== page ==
# Algorithm for measuring distance between disordered sequences

The Levenshtein distance gives us a way to calculate the distance between two similar strings in terms of disordered individual characters:

```quick brown fox
quikc brown fax
```

The Levenshtein distance = 3.

What is a similar algorithm for the distance between two strings with similar subsequences? For example, in

```quickbrownfox
brownquickfox
```

the Levenshtein distance is 10, but this takes no account of the fact that the strings have two similar subsequences, which makes them more "similar" than completely disordered words like

```quickbrownfox
qburiocwknfox
```

and yet this completely disordered version has a Levenshtein distance of eight.

What distance measures exist which take the length of subsequences into account, without assuming that the subsequences can be easily broken into distinct words?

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How is this off-topic? Maybe one could just improve the title. – Dario May 18 '10 at 11:26
Was asked many times under better name :o) stackoverflow.com/questions/451884/similar-string-algorithm or stackoverflow.com/questions/653157/… or stackoverflow.com/questions/246961/… Btw: I especially like the idea with compression based distance. – MaR May 18 '10 at 11:27
@Dario: What title would you suggest? – user181548 May 18 '10 at 11:28
@MaR: those questions are not the same as this question. The point is that there is no obvious way to break the string into words. – user181548 May 18 '10 at 11:30
Also interesting page comparing different string similarity metrics: dcs.shef.ac.uk/~sam/stringmetrics.html Best seems to be SmithWatermanGotoh metric in this comparison. – MaR May 18 '10 at 11:32

I think that you can try shingles or some combinations of them with Levenshtein distance.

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Initial stab: use a diff algorithm and the count of the number of differences as your distance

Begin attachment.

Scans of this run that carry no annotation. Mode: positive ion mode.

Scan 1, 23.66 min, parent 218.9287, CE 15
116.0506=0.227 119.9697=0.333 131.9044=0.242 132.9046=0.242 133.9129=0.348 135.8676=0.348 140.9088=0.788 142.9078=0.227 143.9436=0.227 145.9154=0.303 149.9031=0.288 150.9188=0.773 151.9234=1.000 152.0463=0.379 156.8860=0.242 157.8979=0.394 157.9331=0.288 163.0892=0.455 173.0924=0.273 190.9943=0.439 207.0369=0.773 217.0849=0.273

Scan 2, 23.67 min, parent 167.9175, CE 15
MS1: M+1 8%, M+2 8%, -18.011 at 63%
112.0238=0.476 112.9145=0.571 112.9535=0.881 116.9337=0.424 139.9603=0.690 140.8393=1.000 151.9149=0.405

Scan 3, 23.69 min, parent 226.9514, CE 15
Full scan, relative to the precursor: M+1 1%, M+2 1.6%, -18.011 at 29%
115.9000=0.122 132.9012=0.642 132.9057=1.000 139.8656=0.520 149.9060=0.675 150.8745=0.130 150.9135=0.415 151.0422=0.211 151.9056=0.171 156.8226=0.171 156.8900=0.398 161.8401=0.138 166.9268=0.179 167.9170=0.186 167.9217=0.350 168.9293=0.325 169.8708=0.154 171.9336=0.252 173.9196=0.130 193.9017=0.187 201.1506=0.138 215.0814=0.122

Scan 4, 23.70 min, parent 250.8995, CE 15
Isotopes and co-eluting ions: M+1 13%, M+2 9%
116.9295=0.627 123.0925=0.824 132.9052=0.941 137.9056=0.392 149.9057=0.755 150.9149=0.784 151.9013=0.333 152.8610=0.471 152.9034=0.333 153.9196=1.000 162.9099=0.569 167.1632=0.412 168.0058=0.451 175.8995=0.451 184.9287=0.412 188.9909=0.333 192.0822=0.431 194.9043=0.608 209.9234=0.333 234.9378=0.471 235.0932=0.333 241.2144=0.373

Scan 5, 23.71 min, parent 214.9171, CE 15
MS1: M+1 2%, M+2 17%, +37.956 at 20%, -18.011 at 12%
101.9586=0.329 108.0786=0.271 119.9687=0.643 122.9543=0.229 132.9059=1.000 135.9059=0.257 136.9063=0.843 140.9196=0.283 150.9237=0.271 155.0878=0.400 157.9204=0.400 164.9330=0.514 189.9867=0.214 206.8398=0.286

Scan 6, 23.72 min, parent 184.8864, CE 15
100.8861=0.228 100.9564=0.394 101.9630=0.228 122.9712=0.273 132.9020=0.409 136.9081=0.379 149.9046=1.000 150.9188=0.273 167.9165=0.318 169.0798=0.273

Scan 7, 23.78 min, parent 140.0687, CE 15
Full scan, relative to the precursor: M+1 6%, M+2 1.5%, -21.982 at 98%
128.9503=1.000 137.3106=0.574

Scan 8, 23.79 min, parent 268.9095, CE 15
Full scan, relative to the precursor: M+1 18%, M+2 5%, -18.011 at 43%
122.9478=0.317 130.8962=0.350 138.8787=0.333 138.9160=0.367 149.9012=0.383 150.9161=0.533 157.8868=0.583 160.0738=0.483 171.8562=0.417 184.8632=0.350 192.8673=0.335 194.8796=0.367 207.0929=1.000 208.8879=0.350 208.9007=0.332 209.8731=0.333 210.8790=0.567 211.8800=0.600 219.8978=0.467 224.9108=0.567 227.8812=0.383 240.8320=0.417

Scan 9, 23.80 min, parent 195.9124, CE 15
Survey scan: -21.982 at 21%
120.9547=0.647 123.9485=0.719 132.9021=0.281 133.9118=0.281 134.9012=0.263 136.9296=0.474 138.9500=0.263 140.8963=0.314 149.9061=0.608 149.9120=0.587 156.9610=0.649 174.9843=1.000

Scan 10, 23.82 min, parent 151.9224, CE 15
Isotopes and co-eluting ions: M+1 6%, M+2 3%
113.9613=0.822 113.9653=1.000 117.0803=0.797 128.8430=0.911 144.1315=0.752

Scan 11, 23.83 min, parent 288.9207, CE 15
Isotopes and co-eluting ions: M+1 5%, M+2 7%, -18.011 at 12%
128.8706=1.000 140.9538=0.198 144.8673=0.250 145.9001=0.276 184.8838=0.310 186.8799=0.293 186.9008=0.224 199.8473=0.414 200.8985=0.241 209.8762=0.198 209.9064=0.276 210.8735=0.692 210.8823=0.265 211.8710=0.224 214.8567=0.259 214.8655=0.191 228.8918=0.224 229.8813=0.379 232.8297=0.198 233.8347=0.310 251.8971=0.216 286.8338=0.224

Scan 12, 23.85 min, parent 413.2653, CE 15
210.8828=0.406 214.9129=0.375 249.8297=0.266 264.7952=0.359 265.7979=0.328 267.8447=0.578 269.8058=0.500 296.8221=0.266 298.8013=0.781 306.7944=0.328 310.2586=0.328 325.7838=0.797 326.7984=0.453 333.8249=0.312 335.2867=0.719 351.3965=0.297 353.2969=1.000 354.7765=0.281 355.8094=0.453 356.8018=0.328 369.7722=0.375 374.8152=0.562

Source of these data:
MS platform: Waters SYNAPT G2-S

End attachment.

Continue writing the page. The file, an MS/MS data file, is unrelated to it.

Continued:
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I have an impression that it's NP-complete problem.

At least, I cannot see how can we avoid an exhaustive search. Moreover, I cannot even see how can we verify given solution in polynomial time.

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One simple metric would be to take all n*(n-1)/2 substrings in each string, and see how many overlap. There are some simple variations to this approach where you only look at substrings up to a certain length.

This would be similar to the BLEU score commonly used to evaluate machine translations. In the case of BLEU, they are comparing two sentences: they take all the unigrams, bigrams, trigrams, and 4-grams of words from each sentence. They calculate a version of precision and recall for each, and essentially use an average of those scores.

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well the problem you're referring to falls under context sensitive grammar. You basically define a grammar, the english grammar in this case and then find the distance between a grammar and a mismatch. You'll need to parse your input first.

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It's not the English grammar. These are not English words. – user181548 May 19 '10 at 8:44